If I had to sum it up in one word, I’d choose holistic. I appreciate how the liberal arts doesn’t pigeonhole you into one area and one area only—you’re required to take all kinds of classes. I took classes on Jane Austen, Intro to Music Theory, Geology, Mormonism in America, Russia and China post-Cold War, and more—and I’m a German Studies Major! I also appreciate that the liberal arts helps you to develop not just technical skills but soft skills, like the ability to think outside the box, navigating conflicting views and ideas, and living in ambiguity. Nothing about living in this world is black and white, as much as some folks try to portray it as such, a liberal arts education helps one to see beyond that simplistic view.
What was your favorite class? How did it expand your knowledge?
Either of the Intro to Constitutional Law classes I took with Professor Todd Lochner. He’s very challenging and a bit unorthodox in his teaching—though I readily confess I was a mediocre student in his class. All that being said, Lochner has a way to poke and prod his students, challenging them to defend their views while also building up a more informed understanding and respect for the word of law and the U.S. Constitution. Despite how hard it was, I miss being in that class. Also if you want to annoy Lochner, please ask him about (and continuously guess) his astrological sign.
Where did you find your community on campus?
This is a tough question for me. I did not have a typical experience as a student. I was a first-generation college student and a commuter student—it took me three buses and over an hour to get to campus from my home in Beaverton and (with exception to my year in Munich), I did this almost all four years of my time at Lewis & Clark. I didn’t have the experience of living in the residence halls, and I didn’t have excess time to party or participate in clubs. It was pretty lonely at times. However, I found others like me—first-generation students who had to work and also had an atypical time in college—through my coworkers at the Bon (Fields Dining Room). There were also others I met in various classes that made my time easier and who I could commiserate with when I needed to. I’ve lost touch with a number of people due to the pandemic but I hope if they’re reading this, they know how much I appreciate them!
Who was your mentor on campus? Why do you consider this person your mentor?
First and foremost, Catherine Sprecher Loverti. She was my professor for almost every year at Lewis & Clark. She understood that I wasn’t a typical student and that I was working to pay my way and commuting to campus—she was very accommodating and supportive. Catherine also challenged me. I wasn’t the best student coming into her class, but being in her class helped me be better and to care more about my education. I’d also add as mentors Margot Black and Jane Hunter—they’re no longer at Lewis & Clark but they encouraged and nurtured the activist in me. Because of them, I got more involved in Portland politics and was especially active in union organizing at the Bon. They continue to be influences on me, even after not seeing them in quite some time. Joann Geddes is another person I’d call a mentor. She really encouraged my involvement in the Dallaire Scholarship committee and it was a real honor getting to work with her to remember the 25th anniversary of the Genocide in Rwanda on campus and in Washington D.C.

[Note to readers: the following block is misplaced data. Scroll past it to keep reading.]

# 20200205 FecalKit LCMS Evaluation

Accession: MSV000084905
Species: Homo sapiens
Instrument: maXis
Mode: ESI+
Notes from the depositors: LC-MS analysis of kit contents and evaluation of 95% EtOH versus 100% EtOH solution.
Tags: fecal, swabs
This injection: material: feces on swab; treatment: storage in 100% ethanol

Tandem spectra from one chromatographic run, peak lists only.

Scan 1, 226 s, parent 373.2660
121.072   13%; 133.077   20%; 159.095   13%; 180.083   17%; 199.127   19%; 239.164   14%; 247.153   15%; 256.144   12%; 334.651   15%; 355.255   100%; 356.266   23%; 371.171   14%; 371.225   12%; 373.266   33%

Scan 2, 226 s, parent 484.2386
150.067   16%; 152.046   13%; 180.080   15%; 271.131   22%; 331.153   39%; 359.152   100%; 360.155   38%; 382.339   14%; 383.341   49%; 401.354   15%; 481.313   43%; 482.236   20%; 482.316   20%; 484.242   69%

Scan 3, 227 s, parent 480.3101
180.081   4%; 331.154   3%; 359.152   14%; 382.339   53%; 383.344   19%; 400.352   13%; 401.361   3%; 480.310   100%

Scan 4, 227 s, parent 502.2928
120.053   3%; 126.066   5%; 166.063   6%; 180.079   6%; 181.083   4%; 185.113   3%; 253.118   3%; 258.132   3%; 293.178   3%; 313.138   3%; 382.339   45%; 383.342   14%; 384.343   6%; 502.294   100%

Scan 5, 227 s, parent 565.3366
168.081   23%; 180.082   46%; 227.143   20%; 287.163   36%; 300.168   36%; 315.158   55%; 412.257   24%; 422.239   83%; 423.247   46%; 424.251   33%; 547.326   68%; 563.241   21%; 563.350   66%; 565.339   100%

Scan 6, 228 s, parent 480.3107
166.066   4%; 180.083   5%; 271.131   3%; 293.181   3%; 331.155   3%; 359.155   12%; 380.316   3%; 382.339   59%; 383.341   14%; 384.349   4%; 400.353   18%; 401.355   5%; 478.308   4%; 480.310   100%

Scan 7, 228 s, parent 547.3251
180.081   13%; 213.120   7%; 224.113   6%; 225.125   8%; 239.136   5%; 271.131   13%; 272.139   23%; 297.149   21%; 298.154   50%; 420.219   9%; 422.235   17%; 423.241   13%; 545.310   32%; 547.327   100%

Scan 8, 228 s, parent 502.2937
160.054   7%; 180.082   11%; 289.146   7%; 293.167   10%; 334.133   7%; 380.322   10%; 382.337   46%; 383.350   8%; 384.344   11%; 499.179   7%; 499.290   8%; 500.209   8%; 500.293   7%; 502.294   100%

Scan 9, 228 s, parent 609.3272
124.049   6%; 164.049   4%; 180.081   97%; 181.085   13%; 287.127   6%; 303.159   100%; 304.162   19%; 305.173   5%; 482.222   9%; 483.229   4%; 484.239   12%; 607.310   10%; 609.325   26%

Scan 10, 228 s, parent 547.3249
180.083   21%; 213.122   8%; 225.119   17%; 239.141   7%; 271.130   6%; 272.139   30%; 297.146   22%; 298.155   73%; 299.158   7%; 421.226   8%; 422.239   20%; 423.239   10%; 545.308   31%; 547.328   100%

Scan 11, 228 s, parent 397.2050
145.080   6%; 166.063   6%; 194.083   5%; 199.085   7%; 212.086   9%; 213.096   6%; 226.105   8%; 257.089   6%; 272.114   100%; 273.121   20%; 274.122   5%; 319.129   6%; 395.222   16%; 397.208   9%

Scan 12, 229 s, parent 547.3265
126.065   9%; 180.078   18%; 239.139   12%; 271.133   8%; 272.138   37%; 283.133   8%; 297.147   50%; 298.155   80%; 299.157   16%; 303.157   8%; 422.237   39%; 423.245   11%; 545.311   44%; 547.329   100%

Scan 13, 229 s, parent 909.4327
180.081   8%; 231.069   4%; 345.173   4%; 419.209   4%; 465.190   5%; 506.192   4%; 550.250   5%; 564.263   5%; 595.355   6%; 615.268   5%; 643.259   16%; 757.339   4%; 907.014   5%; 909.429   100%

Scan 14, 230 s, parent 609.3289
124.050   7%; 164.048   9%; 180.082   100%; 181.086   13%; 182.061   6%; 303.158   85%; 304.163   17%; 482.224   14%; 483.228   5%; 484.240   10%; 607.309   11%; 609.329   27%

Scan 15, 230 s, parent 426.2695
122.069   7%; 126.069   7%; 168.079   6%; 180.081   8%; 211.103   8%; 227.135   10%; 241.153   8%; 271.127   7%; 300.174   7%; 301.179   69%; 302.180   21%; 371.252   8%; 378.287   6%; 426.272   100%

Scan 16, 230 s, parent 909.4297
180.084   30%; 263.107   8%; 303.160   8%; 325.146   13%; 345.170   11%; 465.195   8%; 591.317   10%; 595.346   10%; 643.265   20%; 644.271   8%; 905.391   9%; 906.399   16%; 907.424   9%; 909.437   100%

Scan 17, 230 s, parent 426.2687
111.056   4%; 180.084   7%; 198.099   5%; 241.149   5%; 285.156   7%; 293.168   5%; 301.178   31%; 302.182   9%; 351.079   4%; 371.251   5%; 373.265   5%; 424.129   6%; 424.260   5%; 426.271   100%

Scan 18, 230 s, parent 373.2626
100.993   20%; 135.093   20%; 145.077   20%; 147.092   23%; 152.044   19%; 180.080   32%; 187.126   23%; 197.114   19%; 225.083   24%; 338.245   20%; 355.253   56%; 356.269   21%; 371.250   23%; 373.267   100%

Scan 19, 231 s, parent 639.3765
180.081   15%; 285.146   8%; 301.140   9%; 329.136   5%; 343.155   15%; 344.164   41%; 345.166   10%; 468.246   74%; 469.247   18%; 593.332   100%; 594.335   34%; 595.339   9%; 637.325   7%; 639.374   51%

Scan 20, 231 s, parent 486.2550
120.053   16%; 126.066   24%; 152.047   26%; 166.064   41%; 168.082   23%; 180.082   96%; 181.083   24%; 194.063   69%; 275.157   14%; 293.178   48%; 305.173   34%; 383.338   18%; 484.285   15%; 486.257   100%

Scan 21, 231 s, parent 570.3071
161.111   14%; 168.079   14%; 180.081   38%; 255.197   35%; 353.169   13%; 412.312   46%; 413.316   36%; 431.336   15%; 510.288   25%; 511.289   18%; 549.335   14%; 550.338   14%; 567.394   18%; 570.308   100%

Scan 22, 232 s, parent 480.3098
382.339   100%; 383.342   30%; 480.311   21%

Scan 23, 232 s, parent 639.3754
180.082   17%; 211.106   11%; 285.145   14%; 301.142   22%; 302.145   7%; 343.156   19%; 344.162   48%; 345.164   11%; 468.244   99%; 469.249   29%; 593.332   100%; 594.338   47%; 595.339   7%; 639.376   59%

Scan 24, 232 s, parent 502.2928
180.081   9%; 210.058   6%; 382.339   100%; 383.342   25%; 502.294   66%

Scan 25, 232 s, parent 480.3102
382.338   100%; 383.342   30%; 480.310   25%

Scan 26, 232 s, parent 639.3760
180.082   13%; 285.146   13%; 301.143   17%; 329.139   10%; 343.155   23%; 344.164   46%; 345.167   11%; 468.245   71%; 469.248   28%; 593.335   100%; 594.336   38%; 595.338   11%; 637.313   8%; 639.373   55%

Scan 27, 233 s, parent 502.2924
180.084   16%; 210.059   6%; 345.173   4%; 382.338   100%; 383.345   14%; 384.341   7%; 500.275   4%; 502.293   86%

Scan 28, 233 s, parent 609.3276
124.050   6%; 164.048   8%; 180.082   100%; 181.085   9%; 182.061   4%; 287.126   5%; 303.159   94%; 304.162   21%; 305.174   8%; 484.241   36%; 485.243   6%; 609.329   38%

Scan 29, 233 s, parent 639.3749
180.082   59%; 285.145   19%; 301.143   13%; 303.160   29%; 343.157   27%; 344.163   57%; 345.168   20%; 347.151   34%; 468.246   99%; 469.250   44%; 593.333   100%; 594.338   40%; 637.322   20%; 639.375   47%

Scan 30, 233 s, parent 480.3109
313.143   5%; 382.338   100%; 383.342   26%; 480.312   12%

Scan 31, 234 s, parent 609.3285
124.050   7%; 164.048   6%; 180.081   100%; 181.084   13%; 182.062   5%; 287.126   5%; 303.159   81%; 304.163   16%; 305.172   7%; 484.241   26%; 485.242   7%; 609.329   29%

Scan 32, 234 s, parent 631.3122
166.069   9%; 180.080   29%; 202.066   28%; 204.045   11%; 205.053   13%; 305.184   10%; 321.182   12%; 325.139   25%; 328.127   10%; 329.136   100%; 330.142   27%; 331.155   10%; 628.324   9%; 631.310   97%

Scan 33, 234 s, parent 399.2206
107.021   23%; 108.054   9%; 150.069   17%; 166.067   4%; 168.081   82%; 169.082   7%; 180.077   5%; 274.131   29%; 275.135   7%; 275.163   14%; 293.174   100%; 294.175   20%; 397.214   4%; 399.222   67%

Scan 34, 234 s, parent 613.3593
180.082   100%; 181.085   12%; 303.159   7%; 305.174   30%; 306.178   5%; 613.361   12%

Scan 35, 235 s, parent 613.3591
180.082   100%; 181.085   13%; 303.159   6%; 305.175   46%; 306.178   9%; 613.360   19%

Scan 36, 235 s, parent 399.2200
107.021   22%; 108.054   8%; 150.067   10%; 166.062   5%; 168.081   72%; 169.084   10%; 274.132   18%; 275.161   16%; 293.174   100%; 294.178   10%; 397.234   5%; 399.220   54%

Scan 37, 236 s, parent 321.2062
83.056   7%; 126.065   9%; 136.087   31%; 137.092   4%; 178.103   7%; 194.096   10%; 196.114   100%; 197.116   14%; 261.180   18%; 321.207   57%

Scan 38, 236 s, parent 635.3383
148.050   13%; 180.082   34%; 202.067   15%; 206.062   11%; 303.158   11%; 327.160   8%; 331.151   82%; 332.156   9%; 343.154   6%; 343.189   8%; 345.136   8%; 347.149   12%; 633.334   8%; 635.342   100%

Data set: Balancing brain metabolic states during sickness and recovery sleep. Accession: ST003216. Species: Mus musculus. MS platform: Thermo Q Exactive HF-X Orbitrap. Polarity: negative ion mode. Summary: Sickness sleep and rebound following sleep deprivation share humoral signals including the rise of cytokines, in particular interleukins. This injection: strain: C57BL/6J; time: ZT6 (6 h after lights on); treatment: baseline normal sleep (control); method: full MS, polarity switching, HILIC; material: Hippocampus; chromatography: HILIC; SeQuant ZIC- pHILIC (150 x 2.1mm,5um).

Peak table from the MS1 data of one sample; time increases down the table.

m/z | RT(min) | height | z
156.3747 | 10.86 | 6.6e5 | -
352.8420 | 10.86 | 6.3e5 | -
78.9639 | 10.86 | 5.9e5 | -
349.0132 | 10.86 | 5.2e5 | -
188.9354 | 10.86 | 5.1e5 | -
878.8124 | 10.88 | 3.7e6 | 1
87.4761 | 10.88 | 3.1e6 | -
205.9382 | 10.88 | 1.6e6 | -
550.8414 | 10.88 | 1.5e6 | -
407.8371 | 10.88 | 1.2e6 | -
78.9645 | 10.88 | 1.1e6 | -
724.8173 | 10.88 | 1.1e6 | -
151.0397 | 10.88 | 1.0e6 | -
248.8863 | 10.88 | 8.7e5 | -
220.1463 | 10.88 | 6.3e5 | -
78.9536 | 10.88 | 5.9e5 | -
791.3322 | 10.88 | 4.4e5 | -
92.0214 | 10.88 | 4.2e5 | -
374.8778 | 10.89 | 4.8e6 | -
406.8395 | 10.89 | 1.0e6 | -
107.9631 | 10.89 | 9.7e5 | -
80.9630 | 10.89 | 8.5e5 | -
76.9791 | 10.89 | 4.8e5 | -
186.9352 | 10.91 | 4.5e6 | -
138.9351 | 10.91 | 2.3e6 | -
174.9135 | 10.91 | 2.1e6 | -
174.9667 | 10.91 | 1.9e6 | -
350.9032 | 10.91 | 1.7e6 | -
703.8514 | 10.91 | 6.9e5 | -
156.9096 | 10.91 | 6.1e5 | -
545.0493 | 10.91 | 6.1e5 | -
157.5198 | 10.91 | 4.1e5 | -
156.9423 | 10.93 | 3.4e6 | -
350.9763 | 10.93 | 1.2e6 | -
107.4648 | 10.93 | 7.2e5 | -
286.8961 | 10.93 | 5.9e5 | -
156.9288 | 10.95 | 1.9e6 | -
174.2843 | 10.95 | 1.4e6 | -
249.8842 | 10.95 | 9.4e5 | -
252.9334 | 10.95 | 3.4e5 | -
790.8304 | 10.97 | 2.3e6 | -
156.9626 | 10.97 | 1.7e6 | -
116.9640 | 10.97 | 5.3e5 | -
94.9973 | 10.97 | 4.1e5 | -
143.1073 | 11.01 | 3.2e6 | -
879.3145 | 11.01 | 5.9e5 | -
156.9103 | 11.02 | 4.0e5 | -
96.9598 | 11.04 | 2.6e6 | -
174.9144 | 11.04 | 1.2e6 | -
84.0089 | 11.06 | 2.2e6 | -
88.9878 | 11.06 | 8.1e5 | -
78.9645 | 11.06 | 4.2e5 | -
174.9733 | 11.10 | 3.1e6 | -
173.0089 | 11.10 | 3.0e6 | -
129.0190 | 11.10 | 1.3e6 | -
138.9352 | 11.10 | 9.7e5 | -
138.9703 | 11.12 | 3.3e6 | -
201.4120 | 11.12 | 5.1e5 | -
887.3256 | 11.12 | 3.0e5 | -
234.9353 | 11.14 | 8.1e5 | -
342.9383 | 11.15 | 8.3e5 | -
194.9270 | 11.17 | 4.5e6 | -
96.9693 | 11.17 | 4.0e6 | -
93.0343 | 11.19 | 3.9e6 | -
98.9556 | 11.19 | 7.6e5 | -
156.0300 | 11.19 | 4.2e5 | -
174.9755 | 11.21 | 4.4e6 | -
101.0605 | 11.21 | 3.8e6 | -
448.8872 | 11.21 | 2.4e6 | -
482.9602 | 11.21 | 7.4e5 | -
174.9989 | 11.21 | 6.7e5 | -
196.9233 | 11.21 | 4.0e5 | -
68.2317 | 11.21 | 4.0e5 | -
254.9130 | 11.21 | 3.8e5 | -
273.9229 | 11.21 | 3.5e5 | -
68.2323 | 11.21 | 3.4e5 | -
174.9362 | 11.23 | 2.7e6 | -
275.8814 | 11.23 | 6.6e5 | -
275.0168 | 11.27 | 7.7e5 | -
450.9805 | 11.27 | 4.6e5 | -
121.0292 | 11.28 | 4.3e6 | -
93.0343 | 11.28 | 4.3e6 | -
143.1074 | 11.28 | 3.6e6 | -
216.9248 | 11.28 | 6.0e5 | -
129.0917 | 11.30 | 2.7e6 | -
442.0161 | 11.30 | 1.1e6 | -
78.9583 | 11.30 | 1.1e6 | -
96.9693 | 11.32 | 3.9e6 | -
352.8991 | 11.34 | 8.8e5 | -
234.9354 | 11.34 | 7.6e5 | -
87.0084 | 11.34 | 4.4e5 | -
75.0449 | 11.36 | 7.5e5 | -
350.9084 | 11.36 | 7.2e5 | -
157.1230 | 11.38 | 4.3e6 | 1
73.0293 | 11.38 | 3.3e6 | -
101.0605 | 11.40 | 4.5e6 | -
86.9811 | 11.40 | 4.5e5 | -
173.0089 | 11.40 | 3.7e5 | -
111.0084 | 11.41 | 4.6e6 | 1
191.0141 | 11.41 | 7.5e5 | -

If you studied overseas while at Lewis & Clark, how did you choose your program? What did your overseas study add to your L&C experience?
I spent my junior year in Munich, Germany. That period of my life was exhilarating. I had never left the U.S. before, so not only doing that for the first time but committing to spending a year abroad was like leaving for another planet. But as I’ve said before, I love a challenge. Studying abroad, I made friends who were local students as well as Americans from other colleges that were on our program. My social life was vibrant and I still keep in touch with a couple of folks from that time. I traveled a lot (11 countries altogether while there). I worked in an ice cream shop that serves the best ice cream in Munich (and probably the entire country). I also got really fit running in the Englischer Garten most days—I still run, but now in suburban Beaverton. Perhaps most life changing about my time studying abroad was that I became active in an Episcopal Church parish, and even got baptized while there. I’m now active in my local church where I eventually got confirmed and where I currently serve on the vestry.